"Funny" cars for sale

He guys, I was just looking at some cars for sale, listed on Craigslist

here’s a few funny ones . . .

One lady . . . at least I think so, because her hands with long painted fingernails, are visible in some of the pictures . . . is selling a car that is in great shape, except for an oil leak. She assures us it’s just the oil drain plug

Uh huh . . . if it was that easy, she’d get a cheapo oil change, paying a few bucks extra to have the drain plug replaced. Then she’d hose it off real quick, and tell us it has no leaks whatsoever

In my experience, when the seller says the problem is cheap to fix, you may want to start walking away right then and there

I laugh REAL hard when the ad says that the check engine light is on, but their mechanic assured them it just needed such and such part, and it cost x amount of dollars at autozone. If it were that easy, they’d have had their trusty mechanic fix it already, and they could have sold a car with no check engine light lit, and a fresh smog

The next one shows a car for sale at a dealer. The asking price is $4995. Yet the pictures show the car with $5995 on the front windshield, in big yellow numbers. Makes me think the car’s been sitting on the lot for a few months. Why hasn’t it sold? Was $5995 overpriced, and $4995 is more in line with what the other dealers are asking? Or is it not selling, because the previous prospective buyers saw or discovered something they didn’t like, and the dealer just wants it gone?

I’ve seen a number of those types on ads on Craigslist in this area. Some seller has a car with a badly running engine that a mechanic has assured him is an easy fix. If so, they why did not said mechanic fix it since he was apparently diagnosing it.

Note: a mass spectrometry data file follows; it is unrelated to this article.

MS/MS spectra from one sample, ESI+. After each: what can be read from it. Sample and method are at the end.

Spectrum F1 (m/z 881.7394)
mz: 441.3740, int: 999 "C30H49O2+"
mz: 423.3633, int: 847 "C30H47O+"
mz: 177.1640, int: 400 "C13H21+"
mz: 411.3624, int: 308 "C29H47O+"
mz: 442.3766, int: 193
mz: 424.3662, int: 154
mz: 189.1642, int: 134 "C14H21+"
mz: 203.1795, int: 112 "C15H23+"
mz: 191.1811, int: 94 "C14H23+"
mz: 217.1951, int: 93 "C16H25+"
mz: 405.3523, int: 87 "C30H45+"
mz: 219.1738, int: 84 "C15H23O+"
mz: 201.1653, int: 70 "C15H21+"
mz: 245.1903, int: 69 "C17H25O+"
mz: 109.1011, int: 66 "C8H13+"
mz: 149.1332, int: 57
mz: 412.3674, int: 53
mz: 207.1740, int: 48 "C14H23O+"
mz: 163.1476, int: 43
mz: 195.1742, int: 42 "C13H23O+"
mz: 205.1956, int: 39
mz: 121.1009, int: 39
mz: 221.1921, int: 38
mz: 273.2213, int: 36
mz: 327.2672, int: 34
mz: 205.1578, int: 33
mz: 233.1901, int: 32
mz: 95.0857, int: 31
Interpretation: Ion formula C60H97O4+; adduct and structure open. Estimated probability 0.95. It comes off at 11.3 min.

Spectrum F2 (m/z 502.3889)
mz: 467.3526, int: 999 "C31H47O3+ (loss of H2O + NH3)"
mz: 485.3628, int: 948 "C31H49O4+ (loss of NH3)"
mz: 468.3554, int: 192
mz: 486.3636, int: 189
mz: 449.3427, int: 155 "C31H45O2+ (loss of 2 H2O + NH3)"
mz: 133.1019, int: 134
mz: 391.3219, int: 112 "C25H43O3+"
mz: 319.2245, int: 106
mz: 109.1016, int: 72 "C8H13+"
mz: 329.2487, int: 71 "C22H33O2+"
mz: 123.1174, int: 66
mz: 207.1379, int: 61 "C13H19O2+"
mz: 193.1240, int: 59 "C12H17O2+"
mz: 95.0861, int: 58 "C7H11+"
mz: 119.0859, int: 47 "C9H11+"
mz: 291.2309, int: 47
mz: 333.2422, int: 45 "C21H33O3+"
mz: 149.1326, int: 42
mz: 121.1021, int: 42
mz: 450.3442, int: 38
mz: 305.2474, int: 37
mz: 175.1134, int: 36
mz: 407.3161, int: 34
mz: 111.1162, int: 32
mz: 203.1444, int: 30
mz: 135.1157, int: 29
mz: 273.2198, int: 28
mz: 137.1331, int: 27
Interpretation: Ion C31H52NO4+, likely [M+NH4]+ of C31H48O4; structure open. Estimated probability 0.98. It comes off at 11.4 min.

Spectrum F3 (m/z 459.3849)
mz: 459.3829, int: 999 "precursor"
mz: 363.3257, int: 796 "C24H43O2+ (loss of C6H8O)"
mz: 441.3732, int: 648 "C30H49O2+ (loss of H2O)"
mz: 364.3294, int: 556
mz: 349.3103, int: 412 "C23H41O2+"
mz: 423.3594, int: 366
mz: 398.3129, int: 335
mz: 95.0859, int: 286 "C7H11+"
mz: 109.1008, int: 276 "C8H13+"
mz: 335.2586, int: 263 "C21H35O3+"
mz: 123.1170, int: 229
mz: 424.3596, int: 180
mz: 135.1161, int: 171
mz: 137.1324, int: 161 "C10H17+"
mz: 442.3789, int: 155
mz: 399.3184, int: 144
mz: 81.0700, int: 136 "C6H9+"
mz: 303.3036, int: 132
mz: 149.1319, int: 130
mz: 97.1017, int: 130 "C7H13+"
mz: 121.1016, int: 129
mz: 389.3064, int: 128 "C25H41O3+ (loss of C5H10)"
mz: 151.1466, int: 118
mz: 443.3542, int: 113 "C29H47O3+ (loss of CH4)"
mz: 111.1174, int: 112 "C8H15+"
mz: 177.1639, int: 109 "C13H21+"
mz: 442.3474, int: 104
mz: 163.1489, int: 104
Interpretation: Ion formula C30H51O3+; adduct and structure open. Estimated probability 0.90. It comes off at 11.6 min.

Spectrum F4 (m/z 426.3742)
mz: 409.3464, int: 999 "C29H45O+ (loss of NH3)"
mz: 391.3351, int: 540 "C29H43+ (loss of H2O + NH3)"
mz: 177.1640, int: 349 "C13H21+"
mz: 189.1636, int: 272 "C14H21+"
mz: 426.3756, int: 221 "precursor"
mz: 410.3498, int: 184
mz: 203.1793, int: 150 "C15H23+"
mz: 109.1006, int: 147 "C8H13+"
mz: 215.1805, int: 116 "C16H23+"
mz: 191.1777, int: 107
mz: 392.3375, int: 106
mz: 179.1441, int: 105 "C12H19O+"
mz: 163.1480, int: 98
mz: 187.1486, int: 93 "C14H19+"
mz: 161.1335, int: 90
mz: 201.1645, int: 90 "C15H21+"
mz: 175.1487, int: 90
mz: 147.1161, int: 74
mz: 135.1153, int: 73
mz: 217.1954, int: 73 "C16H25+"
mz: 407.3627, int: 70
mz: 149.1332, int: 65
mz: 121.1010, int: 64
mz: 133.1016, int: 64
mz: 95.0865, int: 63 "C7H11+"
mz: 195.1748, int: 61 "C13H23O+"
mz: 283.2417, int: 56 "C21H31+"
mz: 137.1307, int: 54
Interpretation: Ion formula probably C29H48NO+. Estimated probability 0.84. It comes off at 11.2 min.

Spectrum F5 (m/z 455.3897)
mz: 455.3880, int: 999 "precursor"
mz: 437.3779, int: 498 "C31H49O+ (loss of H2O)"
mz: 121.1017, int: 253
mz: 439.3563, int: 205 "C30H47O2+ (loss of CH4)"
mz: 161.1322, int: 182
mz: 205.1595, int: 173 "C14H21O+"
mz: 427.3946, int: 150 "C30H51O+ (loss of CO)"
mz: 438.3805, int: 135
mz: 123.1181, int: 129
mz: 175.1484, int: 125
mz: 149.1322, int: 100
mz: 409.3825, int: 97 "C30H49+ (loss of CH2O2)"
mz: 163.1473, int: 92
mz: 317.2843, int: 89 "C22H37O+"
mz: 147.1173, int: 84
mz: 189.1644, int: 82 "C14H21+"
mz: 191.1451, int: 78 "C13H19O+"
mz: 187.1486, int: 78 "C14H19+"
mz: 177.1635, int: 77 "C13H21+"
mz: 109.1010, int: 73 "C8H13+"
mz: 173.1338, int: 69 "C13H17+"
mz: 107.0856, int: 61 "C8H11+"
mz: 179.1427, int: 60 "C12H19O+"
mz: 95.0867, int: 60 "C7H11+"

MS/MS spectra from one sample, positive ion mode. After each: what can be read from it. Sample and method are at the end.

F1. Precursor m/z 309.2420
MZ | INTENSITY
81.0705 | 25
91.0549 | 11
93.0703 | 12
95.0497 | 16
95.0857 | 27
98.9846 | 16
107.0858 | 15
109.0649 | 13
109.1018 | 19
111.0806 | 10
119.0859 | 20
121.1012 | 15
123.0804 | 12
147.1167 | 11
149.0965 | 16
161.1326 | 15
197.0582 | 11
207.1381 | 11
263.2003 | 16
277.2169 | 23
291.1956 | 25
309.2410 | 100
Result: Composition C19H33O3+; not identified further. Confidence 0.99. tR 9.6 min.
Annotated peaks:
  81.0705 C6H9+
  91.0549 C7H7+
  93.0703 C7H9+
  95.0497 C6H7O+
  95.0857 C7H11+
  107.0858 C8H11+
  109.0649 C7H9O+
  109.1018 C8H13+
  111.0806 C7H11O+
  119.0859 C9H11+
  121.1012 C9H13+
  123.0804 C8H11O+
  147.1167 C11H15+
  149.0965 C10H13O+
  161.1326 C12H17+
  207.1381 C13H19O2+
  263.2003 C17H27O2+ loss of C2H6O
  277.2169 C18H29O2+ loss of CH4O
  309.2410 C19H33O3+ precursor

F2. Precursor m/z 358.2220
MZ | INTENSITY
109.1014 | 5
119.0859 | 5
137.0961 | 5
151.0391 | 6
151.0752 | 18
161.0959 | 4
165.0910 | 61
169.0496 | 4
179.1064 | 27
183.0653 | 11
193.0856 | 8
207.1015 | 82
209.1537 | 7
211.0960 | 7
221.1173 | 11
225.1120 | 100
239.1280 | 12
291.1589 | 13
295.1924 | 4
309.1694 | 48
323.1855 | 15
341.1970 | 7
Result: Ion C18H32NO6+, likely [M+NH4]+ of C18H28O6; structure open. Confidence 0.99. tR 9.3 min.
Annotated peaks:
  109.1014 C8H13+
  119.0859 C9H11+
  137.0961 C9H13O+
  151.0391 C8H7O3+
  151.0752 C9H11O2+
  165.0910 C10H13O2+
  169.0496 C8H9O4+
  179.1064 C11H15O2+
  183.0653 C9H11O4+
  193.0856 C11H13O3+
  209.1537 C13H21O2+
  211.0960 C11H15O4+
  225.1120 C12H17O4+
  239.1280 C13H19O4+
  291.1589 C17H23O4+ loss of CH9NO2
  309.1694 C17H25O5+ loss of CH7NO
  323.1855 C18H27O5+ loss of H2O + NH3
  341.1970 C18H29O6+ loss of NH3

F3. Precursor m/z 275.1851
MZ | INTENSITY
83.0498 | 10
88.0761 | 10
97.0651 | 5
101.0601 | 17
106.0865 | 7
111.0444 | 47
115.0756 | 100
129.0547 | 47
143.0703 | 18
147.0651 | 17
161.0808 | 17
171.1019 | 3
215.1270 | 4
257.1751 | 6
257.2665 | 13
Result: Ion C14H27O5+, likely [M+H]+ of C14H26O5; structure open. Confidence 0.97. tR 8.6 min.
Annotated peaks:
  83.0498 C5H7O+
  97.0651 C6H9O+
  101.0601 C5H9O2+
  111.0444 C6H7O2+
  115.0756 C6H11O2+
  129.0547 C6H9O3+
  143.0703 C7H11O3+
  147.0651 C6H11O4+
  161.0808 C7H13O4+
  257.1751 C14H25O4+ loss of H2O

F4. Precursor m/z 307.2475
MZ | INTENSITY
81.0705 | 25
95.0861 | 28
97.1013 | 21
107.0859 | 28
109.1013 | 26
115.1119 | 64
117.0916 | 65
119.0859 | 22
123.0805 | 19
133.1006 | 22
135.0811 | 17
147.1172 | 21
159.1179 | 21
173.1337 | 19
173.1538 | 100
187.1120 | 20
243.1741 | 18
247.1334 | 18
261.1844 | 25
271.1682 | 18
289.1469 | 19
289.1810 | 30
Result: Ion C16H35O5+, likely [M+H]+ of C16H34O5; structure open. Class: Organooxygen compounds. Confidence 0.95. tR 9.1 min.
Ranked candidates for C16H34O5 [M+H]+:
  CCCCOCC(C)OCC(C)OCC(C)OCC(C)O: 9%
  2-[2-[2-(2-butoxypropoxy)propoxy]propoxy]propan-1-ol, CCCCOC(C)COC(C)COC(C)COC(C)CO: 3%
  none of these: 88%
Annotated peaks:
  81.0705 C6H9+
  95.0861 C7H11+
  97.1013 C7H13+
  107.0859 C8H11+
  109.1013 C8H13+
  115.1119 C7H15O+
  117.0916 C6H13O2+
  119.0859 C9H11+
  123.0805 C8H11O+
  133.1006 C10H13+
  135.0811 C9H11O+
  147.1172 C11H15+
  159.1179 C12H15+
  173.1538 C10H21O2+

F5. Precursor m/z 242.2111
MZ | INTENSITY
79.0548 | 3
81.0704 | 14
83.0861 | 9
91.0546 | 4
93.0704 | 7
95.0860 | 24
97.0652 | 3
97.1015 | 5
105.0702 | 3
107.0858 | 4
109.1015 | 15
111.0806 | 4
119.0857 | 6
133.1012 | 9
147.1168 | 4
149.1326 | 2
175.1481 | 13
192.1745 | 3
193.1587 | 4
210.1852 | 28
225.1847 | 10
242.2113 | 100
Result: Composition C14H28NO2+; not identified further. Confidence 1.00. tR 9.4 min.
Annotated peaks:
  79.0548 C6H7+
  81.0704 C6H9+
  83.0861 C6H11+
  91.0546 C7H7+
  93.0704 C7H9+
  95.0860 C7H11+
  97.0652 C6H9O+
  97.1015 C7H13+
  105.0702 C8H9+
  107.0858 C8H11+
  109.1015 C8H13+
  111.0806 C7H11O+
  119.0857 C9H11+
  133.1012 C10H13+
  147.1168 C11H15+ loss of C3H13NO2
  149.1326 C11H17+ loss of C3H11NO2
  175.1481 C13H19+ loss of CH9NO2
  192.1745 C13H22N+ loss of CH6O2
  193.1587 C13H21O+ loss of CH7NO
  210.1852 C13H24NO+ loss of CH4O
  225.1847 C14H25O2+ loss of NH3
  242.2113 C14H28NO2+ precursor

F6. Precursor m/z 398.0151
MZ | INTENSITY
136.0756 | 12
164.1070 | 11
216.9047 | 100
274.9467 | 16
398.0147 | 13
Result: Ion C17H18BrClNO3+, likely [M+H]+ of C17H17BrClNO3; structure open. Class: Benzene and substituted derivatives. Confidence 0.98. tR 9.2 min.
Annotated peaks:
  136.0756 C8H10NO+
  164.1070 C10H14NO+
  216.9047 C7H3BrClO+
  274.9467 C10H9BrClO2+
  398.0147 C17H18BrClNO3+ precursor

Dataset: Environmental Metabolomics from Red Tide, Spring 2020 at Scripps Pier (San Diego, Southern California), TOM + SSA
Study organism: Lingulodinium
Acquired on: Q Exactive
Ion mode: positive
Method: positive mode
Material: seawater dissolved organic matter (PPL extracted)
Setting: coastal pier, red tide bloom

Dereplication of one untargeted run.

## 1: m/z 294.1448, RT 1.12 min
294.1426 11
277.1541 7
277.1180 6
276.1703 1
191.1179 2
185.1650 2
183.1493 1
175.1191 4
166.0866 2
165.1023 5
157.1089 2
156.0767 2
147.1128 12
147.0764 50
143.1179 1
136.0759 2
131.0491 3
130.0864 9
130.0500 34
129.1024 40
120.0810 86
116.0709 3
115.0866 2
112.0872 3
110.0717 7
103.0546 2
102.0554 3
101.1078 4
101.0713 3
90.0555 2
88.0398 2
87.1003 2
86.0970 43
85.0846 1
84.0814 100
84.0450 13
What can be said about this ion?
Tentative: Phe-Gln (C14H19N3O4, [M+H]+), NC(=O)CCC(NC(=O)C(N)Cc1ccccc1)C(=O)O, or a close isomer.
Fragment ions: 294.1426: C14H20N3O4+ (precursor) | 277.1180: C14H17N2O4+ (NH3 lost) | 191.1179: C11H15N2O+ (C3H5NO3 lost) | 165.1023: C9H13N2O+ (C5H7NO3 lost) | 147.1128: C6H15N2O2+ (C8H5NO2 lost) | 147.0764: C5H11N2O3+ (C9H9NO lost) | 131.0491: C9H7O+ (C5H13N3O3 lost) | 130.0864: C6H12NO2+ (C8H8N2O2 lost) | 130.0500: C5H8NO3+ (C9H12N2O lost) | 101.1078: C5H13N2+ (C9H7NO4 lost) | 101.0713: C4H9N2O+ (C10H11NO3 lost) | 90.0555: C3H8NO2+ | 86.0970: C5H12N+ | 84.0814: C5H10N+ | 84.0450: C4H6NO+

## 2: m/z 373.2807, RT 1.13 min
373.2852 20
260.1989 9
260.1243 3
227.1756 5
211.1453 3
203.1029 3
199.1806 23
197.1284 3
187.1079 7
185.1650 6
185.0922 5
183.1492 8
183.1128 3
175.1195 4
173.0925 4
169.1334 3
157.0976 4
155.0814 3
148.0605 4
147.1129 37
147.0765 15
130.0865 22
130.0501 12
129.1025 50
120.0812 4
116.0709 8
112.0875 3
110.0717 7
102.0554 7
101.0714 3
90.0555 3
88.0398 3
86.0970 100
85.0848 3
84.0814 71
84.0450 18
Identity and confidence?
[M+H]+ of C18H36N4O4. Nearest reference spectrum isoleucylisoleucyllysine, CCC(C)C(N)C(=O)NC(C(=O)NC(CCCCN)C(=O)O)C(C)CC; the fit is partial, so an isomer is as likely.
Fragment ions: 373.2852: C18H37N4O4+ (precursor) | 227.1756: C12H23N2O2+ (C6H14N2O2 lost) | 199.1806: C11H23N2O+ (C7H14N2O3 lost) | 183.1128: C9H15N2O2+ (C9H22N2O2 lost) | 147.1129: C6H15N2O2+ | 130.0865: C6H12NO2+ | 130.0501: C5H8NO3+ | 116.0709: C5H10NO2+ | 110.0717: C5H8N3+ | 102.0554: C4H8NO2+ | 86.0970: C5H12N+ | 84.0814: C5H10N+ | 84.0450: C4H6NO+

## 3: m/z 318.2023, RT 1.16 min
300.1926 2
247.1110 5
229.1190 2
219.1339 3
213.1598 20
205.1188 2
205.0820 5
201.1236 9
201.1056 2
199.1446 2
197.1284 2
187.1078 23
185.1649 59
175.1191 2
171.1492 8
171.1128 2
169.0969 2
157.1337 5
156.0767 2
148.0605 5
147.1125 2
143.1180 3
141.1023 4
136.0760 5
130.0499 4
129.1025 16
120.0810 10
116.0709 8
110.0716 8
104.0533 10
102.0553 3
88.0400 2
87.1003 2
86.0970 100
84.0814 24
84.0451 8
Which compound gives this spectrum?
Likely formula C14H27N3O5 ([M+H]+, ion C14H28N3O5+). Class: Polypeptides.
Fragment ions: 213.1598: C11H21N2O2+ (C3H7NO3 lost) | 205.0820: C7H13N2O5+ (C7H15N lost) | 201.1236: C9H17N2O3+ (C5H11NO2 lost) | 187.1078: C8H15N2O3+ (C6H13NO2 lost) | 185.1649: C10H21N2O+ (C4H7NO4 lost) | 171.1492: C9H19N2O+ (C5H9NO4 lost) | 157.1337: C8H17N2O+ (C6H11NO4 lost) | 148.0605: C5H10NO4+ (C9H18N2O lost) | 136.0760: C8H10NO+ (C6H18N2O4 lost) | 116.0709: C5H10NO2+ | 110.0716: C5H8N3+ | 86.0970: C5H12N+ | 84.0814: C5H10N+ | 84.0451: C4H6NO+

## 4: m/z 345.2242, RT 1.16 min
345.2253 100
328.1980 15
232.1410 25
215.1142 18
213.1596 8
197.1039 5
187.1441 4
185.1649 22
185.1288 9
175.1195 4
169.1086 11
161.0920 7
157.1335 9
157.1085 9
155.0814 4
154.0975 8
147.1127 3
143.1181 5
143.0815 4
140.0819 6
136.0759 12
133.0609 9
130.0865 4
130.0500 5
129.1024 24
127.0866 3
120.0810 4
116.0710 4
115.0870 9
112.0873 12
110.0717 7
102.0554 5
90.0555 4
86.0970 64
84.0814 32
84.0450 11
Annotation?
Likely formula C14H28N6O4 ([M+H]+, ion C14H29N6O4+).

I’ve also seen a few of those ads in which the asking price is less than the price marked on the windshield and even a few in which the asking price is higher than what’s on the glass. Go figure…

It’s not auto related but about 5 years ago while perusing the CL ads on musical instruments I saw an ad for a Peavey 60 Watt bass amp which was about 75 miles away from me so I was a bit interested in it. After reading the somewhat lengthy and thorough ad the seller stated at the end:
“Oh by the way, this amp may be hot. I’m pretty sure this amp is stolen so it’s sold as is”.

A few years ago a co-worker was trying to buy a replacement for his son’s wrecked car (the other driver’s fault) and a local dealer refused to take his offer on a certain car saying they would never sell it that cheap. About a week after they bought another car the dealer had reduced the price in the paper to about what my co-worker had offered and they rejected.

I went to look at a car the local Ford dealer had listed on his internet site. When I sat down to work a deal with the salesman, the price quoted magically increased by $1500. Funny thing, I told the salesman which car I wanted to test drive because I had seen it listed on the internet site.

And far too many used car dealers are hiding behind what appears to be a personal want ad…and yet , you call that number and it’s a dealer !

A lot of times the dealers cover their tracks in their advertising by adding a stock number. That cheap price (in shouting or bold print) turns into mumbling or fine print in referring to the stock number.

Once on the lot (the end game actually) that stock number vehicle has been sold but they have another similar vehicle with a different stock number at a higher price of course.

Been helping someone buy a cheap used car. Some of the sellers just amuse me. I really liked the “Yeah, it doesn’t start, you have to push start it, but my mechanic says it’s just a fuse.” Riiiiight.

I see the dealers ads on Autotrader for $2K less than the sticker or the price on their site. I assume the higher price is for anybody who is willing to pay it.

On CL, it is a whole other story. A lot of salvage/branded cars that are clean and “never been in an accident” and just were scrapped due to a fender bender. Yea, the insurance is going to total a $20K car because of a $300 fender job.

The check engine light is always on because of the $5 gas cap, and the owner would not invest that money in the car!

This is more annoying to me now since we need another car and back to the lots again.